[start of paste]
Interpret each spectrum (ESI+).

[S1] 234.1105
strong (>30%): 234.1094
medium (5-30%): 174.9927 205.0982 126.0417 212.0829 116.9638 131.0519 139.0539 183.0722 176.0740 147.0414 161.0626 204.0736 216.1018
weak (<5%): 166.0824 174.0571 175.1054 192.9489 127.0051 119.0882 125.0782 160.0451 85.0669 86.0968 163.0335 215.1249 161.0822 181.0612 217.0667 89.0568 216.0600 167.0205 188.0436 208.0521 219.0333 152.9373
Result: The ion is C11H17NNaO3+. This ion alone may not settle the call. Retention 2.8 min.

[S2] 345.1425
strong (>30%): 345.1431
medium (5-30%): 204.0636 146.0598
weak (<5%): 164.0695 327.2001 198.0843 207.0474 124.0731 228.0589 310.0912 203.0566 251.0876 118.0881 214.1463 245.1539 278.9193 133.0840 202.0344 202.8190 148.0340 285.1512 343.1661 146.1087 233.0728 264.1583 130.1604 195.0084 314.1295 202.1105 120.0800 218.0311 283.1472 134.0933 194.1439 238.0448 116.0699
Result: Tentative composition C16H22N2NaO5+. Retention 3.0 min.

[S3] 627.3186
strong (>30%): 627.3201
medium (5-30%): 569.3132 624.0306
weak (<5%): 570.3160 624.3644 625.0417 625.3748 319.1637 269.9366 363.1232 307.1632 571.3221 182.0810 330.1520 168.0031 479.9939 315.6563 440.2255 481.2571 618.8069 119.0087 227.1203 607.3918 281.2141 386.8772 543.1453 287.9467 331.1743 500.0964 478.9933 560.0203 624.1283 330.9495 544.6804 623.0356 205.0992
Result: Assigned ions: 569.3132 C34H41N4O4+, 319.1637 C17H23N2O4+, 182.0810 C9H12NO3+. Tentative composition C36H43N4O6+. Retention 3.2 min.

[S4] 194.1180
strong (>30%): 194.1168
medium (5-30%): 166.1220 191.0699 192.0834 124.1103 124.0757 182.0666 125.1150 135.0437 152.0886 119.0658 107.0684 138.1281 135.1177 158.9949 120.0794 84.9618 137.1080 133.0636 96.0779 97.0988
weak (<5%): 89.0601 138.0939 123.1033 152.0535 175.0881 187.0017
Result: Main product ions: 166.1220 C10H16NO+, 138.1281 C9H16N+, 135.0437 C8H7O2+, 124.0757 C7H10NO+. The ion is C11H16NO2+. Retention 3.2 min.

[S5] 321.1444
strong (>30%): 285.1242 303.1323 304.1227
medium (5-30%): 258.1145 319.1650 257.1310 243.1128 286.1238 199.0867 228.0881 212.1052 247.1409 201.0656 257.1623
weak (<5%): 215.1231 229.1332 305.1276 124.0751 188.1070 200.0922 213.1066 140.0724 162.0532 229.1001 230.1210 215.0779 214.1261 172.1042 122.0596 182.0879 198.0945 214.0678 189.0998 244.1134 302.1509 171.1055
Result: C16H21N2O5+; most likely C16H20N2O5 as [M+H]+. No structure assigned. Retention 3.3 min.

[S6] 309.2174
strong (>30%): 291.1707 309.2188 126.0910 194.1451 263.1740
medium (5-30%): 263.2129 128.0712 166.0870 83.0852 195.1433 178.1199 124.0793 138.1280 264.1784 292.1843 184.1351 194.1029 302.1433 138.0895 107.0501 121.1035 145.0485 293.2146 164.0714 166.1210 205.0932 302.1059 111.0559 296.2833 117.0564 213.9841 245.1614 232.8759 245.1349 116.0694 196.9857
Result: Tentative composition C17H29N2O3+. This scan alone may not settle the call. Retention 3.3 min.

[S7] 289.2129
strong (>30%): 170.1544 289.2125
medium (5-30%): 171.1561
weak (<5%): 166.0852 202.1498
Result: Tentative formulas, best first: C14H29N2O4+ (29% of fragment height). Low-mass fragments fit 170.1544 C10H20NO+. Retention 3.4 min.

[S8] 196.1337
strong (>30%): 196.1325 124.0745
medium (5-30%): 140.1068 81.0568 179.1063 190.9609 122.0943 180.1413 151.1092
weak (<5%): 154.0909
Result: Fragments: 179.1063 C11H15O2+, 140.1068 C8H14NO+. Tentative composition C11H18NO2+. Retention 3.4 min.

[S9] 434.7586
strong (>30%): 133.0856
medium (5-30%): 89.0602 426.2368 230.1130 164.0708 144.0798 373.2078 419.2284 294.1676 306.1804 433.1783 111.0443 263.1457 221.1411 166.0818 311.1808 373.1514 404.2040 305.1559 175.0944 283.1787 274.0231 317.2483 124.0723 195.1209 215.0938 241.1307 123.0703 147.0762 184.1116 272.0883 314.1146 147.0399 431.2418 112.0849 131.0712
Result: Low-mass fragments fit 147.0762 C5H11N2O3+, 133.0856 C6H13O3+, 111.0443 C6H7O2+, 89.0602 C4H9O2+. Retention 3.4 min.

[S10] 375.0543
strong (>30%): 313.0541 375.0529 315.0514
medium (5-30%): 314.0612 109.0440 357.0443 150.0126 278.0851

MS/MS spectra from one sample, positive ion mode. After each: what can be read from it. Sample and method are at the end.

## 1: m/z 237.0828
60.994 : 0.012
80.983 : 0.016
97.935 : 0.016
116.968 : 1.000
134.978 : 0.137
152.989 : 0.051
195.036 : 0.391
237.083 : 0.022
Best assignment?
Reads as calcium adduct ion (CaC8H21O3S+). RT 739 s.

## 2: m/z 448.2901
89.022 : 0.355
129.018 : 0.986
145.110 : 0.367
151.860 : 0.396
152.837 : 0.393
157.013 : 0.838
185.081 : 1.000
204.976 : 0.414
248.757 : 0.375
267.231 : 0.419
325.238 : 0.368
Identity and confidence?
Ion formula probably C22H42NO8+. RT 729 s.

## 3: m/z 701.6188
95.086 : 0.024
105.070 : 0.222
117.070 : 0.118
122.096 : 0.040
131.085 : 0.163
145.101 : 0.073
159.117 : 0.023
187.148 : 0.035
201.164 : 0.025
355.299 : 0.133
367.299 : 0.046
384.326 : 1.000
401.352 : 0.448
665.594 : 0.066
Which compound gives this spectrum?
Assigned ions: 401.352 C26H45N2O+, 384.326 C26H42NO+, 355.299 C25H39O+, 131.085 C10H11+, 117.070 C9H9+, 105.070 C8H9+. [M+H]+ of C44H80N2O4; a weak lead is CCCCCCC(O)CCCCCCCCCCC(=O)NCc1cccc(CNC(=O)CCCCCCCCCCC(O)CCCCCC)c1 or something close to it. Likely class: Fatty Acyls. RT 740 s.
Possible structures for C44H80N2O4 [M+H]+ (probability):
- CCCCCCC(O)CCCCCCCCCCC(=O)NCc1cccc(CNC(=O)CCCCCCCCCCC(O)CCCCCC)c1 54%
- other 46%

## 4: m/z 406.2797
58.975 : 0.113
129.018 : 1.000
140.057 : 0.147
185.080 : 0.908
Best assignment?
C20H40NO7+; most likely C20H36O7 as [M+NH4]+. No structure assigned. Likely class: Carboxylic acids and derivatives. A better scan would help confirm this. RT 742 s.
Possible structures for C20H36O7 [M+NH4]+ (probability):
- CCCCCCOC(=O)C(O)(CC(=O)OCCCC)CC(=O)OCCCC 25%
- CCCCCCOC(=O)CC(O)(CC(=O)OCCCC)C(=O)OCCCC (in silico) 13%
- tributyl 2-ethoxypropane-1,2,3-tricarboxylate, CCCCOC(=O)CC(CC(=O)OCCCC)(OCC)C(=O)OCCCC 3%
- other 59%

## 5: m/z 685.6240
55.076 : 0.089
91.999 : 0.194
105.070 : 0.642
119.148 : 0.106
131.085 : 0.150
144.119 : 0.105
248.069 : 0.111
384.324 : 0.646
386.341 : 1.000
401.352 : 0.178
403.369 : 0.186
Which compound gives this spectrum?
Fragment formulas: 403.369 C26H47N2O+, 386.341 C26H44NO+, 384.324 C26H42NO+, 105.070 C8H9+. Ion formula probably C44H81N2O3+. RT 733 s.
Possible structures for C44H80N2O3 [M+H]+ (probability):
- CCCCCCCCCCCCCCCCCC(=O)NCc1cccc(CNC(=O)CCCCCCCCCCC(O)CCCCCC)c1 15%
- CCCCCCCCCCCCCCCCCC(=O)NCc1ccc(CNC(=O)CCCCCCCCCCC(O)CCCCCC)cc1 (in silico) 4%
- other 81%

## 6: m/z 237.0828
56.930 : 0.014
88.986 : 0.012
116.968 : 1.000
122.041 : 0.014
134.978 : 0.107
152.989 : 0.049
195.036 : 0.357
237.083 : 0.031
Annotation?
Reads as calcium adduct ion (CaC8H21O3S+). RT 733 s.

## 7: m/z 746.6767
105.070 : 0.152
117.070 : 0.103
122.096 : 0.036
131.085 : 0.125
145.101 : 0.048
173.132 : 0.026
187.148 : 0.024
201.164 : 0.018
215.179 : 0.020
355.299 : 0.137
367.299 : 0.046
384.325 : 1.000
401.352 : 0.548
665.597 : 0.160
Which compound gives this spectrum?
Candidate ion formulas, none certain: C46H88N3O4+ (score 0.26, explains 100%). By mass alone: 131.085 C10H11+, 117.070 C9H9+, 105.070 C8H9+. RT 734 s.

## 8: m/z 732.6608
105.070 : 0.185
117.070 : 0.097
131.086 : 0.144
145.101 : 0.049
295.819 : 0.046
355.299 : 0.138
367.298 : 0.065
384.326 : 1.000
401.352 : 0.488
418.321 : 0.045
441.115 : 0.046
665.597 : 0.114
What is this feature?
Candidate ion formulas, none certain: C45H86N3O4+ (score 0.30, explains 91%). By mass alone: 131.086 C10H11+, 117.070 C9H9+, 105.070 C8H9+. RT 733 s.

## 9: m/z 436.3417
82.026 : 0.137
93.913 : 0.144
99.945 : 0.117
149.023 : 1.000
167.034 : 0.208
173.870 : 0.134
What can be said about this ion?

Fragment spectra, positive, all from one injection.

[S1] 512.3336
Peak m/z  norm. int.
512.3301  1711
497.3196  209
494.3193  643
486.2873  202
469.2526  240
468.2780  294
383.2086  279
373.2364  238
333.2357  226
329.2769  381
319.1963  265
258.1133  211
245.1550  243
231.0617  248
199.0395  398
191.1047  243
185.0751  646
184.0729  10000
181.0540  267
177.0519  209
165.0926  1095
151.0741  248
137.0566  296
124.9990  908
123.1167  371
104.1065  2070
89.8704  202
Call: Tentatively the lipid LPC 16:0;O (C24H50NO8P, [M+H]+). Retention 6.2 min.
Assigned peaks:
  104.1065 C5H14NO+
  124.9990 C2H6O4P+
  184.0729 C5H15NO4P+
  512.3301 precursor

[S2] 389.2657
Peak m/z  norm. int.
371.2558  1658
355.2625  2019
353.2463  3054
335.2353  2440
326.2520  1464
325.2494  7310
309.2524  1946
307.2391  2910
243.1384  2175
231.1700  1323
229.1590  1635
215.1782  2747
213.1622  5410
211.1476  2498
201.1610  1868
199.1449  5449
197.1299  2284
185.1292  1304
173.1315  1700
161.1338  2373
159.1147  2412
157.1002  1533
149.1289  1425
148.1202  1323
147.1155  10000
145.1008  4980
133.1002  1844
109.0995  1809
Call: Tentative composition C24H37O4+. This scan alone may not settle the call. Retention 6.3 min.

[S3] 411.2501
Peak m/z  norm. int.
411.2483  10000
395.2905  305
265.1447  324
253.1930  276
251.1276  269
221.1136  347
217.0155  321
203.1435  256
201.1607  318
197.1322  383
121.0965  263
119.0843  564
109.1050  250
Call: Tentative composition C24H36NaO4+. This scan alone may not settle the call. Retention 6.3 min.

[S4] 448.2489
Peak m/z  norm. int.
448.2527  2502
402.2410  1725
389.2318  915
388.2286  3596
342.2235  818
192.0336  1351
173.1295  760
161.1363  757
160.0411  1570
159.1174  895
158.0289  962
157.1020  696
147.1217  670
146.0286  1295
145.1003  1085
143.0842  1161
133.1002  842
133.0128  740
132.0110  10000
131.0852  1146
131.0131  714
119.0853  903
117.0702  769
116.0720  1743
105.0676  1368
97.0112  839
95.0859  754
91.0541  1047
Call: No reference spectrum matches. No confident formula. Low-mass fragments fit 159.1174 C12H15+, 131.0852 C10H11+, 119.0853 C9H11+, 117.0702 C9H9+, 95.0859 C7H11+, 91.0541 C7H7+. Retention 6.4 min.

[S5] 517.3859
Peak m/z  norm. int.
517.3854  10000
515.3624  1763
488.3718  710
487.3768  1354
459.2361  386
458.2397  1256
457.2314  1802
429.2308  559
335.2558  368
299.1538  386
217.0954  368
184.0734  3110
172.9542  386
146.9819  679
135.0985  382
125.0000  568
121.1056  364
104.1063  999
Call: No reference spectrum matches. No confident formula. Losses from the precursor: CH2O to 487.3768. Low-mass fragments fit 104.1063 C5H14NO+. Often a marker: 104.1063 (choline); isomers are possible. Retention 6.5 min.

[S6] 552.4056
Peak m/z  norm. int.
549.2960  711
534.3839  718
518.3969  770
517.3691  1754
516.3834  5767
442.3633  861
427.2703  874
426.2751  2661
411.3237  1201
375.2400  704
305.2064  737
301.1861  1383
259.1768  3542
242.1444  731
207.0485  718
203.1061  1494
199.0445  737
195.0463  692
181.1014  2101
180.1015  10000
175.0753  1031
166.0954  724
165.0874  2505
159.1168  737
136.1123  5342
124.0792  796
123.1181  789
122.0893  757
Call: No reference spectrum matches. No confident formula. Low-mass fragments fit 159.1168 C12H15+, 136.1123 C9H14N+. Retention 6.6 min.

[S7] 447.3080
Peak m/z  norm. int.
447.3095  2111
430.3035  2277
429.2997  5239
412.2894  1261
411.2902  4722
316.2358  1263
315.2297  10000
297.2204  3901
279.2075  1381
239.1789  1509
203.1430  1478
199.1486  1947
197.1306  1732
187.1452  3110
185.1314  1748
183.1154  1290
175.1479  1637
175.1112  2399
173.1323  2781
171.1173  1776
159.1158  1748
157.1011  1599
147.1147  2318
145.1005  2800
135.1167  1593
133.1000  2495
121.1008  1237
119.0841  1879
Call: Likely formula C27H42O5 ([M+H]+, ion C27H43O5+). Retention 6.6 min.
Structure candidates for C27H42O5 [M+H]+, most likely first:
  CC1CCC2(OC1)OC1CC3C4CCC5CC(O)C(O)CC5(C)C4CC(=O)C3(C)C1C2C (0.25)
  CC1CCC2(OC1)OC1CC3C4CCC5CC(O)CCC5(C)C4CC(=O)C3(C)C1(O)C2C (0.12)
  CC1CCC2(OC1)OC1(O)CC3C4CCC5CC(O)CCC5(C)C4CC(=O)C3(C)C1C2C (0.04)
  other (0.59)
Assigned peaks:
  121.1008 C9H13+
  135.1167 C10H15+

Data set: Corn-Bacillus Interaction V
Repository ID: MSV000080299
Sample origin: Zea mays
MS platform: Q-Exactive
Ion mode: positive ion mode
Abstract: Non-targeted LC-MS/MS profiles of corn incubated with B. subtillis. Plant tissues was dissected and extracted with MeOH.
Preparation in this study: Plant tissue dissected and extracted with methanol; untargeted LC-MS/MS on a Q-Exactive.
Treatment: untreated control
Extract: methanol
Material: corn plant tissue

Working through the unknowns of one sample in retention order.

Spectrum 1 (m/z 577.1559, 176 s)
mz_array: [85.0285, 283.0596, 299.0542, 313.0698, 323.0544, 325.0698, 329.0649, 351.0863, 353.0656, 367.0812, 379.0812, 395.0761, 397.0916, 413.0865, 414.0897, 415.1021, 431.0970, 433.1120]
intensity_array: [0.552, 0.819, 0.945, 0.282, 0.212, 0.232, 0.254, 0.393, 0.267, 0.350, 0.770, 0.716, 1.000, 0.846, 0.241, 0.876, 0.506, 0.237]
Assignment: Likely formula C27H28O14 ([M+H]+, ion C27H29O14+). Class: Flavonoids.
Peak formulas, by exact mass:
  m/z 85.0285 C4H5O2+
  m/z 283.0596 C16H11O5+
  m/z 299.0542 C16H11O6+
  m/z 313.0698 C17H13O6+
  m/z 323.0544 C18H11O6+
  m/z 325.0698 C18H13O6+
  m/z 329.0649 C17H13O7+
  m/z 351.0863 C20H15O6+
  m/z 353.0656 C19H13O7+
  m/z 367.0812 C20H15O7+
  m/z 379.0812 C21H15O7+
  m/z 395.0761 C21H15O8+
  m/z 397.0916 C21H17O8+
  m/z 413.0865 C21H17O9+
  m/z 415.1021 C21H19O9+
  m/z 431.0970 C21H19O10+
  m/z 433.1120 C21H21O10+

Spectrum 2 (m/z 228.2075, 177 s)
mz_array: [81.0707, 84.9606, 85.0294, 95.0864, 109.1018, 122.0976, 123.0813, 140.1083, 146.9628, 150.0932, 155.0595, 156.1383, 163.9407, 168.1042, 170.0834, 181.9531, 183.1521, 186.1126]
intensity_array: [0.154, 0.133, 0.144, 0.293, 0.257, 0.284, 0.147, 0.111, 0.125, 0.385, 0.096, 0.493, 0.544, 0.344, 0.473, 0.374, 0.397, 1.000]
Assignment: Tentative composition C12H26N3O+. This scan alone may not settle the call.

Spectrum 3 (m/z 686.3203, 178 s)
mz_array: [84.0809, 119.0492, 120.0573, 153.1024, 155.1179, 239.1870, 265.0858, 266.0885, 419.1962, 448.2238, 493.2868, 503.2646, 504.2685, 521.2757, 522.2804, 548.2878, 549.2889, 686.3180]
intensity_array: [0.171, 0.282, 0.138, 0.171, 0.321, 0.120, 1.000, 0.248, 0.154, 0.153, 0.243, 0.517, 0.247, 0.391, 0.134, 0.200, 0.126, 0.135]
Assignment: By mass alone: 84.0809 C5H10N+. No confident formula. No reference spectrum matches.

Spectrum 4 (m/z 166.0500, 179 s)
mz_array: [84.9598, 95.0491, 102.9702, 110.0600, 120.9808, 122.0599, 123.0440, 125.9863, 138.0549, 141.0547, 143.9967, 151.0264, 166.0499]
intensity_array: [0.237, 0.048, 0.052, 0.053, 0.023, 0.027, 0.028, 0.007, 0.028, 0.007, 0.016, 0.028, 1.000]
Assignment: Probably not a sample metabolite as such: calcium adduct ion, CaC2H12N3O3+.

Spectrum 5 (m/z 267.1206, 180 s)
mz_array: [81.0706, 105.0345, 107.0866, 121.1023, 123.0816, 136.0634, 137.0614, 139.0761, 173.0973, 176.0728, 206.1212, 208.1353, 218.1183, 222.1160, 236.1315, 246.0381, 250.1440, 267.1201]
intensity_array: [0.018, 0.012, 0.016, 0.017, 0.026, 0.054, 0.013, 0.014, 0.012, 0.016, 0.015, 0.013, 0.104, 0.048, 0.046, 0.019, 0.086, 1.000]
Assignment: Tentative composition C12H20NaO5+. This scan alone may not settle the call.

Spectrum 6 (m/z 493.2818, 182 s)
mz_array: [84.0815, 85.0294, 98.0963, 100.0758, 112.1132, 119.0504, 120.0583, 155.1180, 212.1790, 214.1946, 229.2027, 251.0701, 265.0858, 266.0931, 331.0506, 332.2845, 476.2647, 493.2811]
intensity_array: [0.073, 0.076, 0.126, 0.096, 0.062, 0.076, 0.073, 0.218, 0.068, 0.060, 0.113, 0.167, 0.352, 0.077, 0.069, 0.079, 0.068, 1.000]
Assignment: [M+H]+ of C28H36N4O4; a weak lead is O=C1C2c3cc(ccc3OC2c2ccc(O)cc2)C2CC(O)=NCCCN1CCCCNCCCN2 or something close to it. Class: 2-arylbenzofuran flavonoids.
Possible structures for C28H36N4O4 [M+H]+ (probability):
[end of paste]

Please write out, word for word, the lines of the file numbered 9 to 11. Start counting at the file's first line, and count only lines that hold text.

medium (5-30%): 204.0636 146.0598
weak (<5%): 164.0695 327.2001 198.0843 207.0474 124.0731 228.0589 310.0912 203.0566 251.0876 118.0881 214.1463 245.1539 278.9193 133.0840 202.0344 202.8190 148.0340 285.1512 343.1661 146.1087 233.0728 264.1583 130.1604 195.0084 314.1295 202.1105 120.0800 218.0311 283.1472 134.0933 194.1439 238.0448 116.0699
Result: Tentative composition C16H22N2NaO5+. Retention 3.0 min.